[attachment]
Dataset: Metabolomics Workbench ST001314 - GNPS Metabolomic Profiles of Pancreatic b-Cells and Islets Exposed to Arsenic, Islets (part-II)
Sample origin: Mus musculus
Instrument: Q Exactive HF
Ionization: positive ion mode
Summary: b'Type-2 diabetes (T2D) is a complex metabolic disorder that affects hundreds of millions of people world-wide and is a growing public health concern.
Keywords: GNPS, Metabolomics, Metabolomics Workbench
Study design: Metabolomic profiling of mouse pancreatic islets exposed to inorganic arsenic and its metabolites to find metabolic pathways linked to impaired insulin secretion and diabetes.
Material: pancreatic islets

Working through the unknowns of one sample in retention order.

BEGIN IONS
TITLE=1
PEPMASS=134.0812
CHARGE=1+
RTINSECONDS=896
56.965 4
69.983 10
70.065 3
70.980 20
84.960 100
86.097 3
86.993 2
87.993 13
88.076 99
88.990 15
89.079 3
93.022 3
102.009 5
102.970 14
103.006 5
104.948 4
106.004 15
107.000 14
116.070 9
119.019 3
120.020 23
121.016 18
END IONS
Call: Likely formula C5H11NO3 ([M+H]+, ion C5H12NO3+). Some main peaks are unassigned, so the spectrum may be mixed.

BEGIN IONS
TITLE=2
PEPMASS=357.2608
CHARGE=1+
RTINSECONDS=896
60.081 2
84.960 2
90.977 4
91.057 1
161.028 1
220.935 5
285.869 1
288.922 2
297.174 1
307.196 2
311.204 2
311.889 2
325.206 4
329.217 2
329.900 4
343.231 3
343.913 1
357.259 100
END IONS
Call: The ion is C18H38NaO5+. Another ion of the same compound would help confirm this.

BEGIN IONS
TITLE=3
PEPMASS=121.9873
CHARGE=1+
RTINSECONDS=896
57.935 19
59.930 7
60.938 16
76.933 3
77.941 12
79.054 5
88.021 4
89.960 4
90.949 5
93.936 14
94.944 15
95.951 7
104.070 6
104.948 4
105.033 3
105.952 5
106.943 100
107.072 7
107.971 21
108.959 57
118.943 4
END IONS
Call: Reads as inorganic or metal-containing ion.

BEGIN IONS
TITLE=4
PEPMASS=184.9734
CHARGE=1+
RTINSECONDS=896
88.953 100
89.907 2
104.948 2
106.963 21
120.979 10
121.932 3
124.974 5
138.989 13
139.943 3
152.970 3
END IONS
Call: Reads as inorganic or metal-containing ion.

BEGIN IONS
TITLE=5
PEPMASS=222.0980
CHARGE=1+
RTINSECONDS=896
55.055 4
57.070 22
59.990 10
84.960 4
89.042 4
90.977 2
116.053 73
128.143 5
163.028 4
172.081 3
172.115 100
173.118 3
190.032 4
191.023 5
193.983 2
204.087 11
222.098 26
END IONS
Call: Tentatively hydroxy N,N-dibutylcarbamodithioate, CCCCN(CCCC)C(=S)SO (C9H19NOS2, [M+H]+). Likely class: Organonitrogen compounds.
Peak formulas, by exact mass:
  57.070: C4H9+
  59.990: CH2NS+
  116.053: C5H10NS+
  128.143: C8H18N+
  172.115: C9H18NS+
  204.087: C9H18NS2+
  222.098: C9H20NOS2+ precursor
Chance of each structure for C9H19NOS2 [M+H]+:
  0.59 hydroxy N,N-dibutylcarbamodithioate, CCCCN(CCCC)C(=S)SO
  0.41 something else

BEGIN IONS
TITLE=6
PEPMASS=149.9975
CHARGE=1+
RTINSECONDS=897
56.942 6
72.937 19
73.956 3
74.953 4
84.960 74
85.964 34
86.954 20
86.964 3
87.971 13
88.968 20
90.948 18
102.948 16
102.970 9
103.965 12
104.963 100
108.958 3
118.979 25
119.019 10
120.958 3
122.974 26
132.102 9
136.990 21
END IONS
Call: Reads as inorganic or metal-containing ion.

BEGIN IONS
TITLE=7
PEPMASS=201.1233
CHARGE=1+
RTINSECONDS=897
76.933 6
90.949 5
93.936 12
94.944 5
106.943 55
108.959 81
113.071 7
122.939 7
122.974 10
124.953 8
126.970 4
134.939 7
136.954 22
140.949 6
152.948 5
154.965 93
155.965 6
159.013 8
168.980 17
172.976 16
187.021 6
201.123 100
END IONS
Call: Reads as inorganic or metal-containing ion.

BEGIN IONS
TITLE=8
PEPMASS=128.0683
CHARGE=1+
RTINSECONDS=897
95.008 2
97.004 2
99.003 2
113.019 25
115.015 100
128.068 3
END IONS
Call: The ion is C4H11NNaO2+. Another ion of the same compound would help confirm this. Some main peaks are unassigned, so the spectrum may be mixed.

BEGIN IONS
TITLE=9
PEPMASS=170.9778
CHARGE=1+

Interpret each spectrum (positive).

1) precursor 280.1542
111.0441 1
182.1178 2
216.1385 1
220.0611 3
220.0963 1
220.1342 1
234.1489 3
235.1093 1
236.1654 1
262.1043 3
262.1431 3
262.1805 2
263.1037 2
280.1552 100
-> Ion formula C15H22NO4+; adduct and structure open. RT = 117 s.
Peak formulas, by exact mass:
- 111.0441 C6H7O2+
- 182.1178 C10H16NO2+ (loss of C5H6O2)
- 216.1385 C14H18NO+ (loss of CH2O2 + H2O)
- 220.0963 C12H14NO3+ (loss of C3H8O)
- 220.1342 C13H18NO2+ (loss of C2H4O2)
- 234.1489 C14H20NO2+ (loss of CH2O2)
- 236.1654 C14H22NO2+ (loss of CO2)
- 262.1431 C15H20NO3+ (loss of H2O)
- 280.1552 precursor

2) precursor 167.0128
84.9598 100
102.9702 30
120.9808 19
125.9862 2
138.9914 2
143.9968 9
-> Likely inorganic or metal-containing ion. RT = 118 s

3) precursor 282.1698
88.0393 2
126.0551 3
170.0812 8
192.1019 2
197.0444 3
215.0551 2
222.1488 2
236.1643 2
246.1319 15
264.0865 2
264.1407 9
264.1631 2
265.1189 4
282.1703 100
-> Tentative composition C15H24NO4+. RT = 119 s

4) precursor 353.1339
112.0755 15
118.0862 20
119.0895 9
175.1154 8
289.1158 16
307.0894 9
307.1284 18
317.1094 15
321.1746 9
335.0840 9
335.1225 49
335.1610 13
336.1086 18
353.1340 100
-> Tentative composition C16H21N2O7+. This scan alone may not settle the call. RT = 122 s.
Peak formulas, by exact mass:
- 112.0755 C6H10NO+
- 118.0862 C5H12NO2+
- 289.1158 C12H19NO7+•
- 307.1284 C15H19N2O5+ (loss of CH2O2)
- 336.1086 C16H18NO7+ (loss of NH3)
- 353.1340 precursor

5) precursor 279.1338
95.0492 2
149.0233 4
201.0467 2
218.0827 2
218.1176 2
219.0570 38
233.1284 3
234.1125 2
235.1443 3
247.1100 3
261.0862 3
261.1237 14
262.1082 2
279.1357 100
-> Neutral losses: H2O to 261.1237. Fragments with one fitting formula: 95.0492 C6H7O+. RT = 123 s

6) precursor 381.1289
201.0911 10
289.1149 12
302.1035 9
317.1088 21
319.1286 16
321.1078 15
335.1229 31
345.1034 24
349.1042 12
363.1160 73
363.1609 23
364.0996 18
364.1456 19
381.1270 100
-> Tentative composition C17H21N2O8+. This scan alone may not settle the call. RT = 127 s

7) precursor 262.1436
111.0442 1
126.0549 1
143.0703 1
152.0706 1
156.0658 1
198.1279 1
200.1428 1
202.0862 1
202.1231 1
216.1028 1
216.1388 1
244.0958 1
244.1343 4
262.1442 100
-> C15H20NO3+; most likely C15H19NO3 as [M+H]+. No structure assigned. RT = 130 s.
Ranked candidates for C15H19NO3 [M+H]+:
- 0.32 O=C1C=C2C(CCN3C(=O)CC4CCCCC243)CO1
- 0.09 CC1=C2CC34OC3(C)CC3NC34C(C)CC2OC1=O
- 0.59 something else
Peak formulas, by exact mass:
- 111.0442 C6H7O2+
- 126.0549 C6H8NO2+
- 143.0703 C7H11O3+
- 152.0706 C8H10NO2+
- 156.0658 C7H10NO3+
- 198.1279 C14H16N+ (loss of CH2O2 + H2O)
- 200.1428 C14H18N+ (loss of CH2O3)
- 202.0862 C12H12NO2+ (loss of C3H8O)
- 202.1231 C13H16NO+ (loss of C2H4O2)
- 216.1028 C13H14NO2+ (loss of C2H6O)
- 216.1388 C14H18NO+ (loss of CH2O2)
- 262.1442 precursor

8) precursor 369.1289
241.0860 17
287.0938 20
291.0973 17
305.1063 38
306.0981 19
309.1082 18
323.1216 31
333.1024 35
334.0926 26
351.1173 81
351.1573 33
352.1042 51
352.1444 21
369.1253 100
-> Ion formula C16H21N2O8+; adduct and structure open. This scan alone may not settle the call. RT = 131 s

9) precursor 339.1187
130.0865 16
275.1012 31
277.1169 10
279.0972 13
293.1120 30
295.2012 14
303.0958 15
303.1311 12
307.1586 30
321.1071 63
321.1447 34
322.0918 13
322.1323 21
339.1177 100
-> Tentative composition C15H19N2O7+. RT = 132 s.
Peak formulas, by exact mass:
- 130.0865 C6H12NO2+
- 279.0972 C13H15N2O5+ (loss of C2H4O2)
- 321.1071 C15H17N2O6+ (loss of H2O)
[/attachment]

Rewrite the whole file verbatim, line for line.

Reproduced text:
Dataset: Metabolomics Workbench ST001314 - GNPS Metabolomic Profiles of Pancreatic b-Cells and Islets Exposed to Arsenic, Islets (part-II)
Sample origin: Mus musculus
Instrument: Q Exactive HF
Ionization: positive ion mode
Summary: b'Type-2 diabetes (T2D) is a complex metabolic disorder that affects hundreds of millions of people world-wide and is a growing public health concern.
Keywords: GNPS, Metabolomics, Metabolomics Workbench
Study design: Metabolomic profiling of mouse pancreatic islets exposed to inorganic arsenic and its metabolites to find metabolic pathways linked to impaired insulin secretion and diabetes.
Material: pancreatic islets

Working through the unknowns of one sample in retention order.

BEGIN IONS
TITLE=1
PEPMASS=134.0812
CHARGE=1+
RTINSECONDS=896
56.965 4
69.983 10
70.065 3
70.980 20
84.960 100
86.097 3
86.993 2
87.993 13
88.076 99
88.990 15
89.079 3
93.022 3
102.009 5
102.970 14
103.006 5
104.948 4
106.004 15
107.000 14
116.070 9
119.019 3
120.020 23
121.016 18
END IONS
Call: Likely formula C5H11NO3 ([M+H]+, ion C5H12NO3+). Some main peaks are unassigned, so the spectrum may be mixed.

BEGIN IONS
TITLE=2
PEPMASS=357.2608
CHARGE=1+
RTINSECONDS=896
60.081 2
84.960 2
90.977 4
91.057 1
161.028 1
220.935 5
285.869 1
288.922 2
297.174 1
307.196 2
311.204 2
311.889 2
325.206 4
329.217 2
329.900 4
343.231 3
343.913 1
357.259 100
END IONS
Call: The ion is C18H38NaO5+. Another ion of the same compound would help confirm this.

BEGIN IONS
TITLE=3
PEPMASS=121.9873
CHARGE=1+
RTINSECONDS=896
57.935 19
59.930 7
60.938 16
76.933 3
77.941 12
79.054 5
88.021 4
89.960 4
90.949 5
93.936 14
94.944 15
95.951 7
104.070 6
104.948 4
105.033 3
105.952 5
106.943 100
107.072 7
107.971 21
108.959 57
118.943 4
END IONS
Call: Reads as inorganic or metal-containing ion.

BEGIN IONS
TITLE=4
PEPMASS=184.9734
CHARGE=1+
RTINSECONDS=896
88.953 100
89.907 2
104.948 2
106.963 21
120.979 10
121.932 3
124.974 5
138.989 13
139.943 3
152.970 3
END IONS
Call: Reads as inorganic or metal-containing ion.

BEGIN IONS
TITLE=5
PEPMASS=222.0980
CHARGE=1+
RTINSECONDS=896
55.055 4
57.070 22
59.990 10
84.960 4
89.042 4
90.977 2
116.053 73
128.143 5
163.028 4
172.081 3
172.115 100
173.118 3
190.032 4
191.023 5
193.983 2
204.087 11
222.098 26
END IONS
Call: Tentatively hydroxy N,N-dibutylcarbamodithioate, CCCCN(CCCC)C(=S)SO (C9H19NOS2, [M+H]+). Likely class: Organonitrogen compounds.
Peak formulas, by exact mass:
  57.070: C4H9+
  59.990: CH2NS+
  116.053: C5H10NS+
  128.143: C8H18N+
  172.115: C9H18NS+
  204.087: C9H18NS2+
  222.098: C9H20NOS2+ precursor
Chance of each structure for C9H19NOS2 [M+H]+:
  0.59 hydroxy N,N-dibutylcarbamodithioate, CCCCN(CCCC)C(=S)SO
  0.41 something else

BEGIN IONS
TITLE=6
PEPMASS=149.9975
CHARGE=1+
RTINSECONDS=897
56.942 6
72.937 19
73.956 3
74.953 4
84.960 74
85.964 34
86.954 20
86.964 3
87.971 13
88.968 20
90.948 18
102.948 16
102.970 9
103.965 12
104.963 100
108.958 3
118.979 25
119.019 10
120.958 3
122.974 26
132.102 9
136.990 21
END IONS
Call: Reads as inorganic or metal-containing ion.

BEGIN IONS
TITLE=7
PEPMASS=201.1233
CHARGE=1+
RTINSECONDS=897
76.933 6
90.949 5
93.936 12
94.944 5
106.943 55
108.959 81
113.071 7
122.939 7
122.974 10
124.953 8
126.970 4
134.939 7
136.954 22
140.949 6
152.948 5
154.965 93
155.965 6
159.013 8
168.980 17
172.976 16
187.021 6
201.123 100
END IONS
Call: Reads as inorganic or metal-containing ion.

BEGIN IONS
TITLE=8
PEPMASS=128.0683
CHARGE=1+
RTINSECONDS=897
95.008 2
97.004 2
99.003 2
113.019 25
115.015 100
128.068 3
END IONS
Call: The ion is C4H11NNaO2+. Another ion of the same compound would help confirm this. Some main peaks are unassigned, so the spectrum may be mixed.

BEGIN IONS
TITLE=9
PEPMASS=170.9778
CHARGE=1+

Interpret each spectrum (positive).

1) precursor 280.1542
111.0441 1
182.1178 2
216.1385 1
220.0611 3
220.0963 1
220.1342 1
234.1489 3
235.1093 1
236.1654 1
262.1043 3
262.1431 3
262.1805 2
263.1037 2
280.1552 100
-> Ion formula C15H22NO4+; adduct and structure open. RT = 117 s.
Peak formulas, by exact mass:
- 111.0441 C6H7O2+
- 182.1178 C10H16NO2+ (loss of C5H6O2)
- 216.1385 C14H18NO+ (loss of CH2O2 + H2O)
- 220.0963 C12H14NO3+ (loss of C3H8O)
- 220.1342 C13H18NO2+ (loss of C2H4O2)
- 234.1489 C14H20NO2+ (loss of CH2O2)
- 236.1654 C14H22NO2+ (loss of CO2)
- 262.1431 C15H20NO3+ (loss of H2O)
- 280.1552 precursor

2) precursor 167.0128
84.9598 100
102.9702 30
120.9808 19
125.9862 2
138.9914 2
143.9968 9
-> Likely inorganic or metal-containing ion. RT = 118 s

3) precursor 282.1698
88.0393 2
126.0551 3
170.0812 8
192.1019 2
197.0444 3
215.0551 2
222.1488 2
236.1643 2
246.1319 15
264.0865 2
264.1407 9
264.1631 2
265.1189 4
282.1703 100
-> Tentative composition C15H24NO4+. RT = 119 s

4) precursor 353.1339
112.0755 15
118.0862 20
119.0895 9
175.1154 8
289.1158 16
307.0894 9
307.1284 18
317.1094 15
321.1746 9
335.0840 9
335.1225 49
335.1610 13
336.1086 18
353.1340 100
-> Tentative composition C16H21N2O7+. This scan alone may not settle the call. RT = 122 s.
Peak formulas, by exact mass:
- 112.0755 C6H10NO+
- 118.0862 C5H12NO2+
- 289.1158 C12H19NO7+•
- 307.1284 C15H19N2O5+ (loss of CH2O2)
- 336.1086 C16H18NO7+ (loss of NH3)
- 353.1340 precursor

5) precursor 279.1338
95.0492 2
149.0233 4
201.0467 2
218.0827 2
218.1176 2
219.0570 38
233.1284 3
234.1125 2
235.1443 3
247.1100 3
261.0862 3
261.1237 14
262.1082 2
279.1357 100
-> Neutral losses: H2O to 261.1237. Fragments with one fitting formula: 95.0492 C6H7O+. RT = 123 s

6) precursor 381.1289
201.0911 10
289.1149 12
302.1035 9
317.1088 21
319.1286 16
321.1078 15
335.1229 31
345.1034 24
349.1042 12
363.1160 73
363.1609 23
364.0996 18
364.1456 19
381.1270 100
-> Tentative composition C17H21N2O8+. This scan alone may not settle the call. RT = 127 s

7) precursor 262.1436
111.0442 1
126.0549 1
143.0703 1
152.0706 1
156.0658 1
198.1279 1
200.1428 1
202.0862 1
202.1231 1
216.1028 1
216.1388 1
244.0958 1
244.1343 4
262.1442 100
-> C15H20NO3+; most likely C15H19NO3 as [M+H]+. No structure assigned. RT = 130 s.
Ranked candidates for C15H19NO3 [M+H]+:
- 0.32 O=C1C=C2C(CCN3C(=O)CC4CCCCC243)CO1
- 0.09 CC1=C2CC34OC3(C)CC3NC34C(C)CC2OC1=O
- 0.59 something else
Peak formulas, by exact mass:
- 111.0442 C6H7O2+
- 126.0549 C6H8NO2+
- 143.0703 C7H11O3+
- 152.0706 C8H10NO2+
- 156.0658 C7H10NO3+
- 198.1279 C14H16N+ (loss of CH2O2 + H2O)
- 200.1428 C14H18N+ (loss of CH2O3)
- 202.0862 C12H12NO2+ (loss of C3H8O)
- 202.1231 C13H16NO+ (loss of C2H4O2)
- 216.1028 C13H14NO2+ (loss of C2H6O)
- 216.1388 C14H18NO+ (loss of CH2O2)
- 262.1442 precursor

8) precursor 369.1289
241.0860 17
287.0938 20
291.0973 17
305.1063 38
306.0981 19
309.1082 18
323.1216 31
333.1024 35
334.0926 26
351.1173 81
351.1573 33
352.1042 51
352.1444 21
369.1253 100
-> Ion formula C16H21N2O8+; adduct and structure open. This scan alone may not settle the call. RT = 131 s

9) precursor 339.1187
130.0865 16
275.1012 31
277.1169 10
279.0972 13
293.1120 30
295.2012 14
303.0958 15
303.1311 12
307.1586 30
321.1071 63
321.1447 34
322.0918 13
322.1323 21
339.1177 100
-> Tentative composition C15H19N2O7+. RT = 132 s.
Peak formulas, by exact mass:
- 130.0865 C6H12NO2+
- 279.0972 C13H15N2O5+ (loss of C2H4O2)
- 321.1071 C15H17N2O6+ (loss of H2O)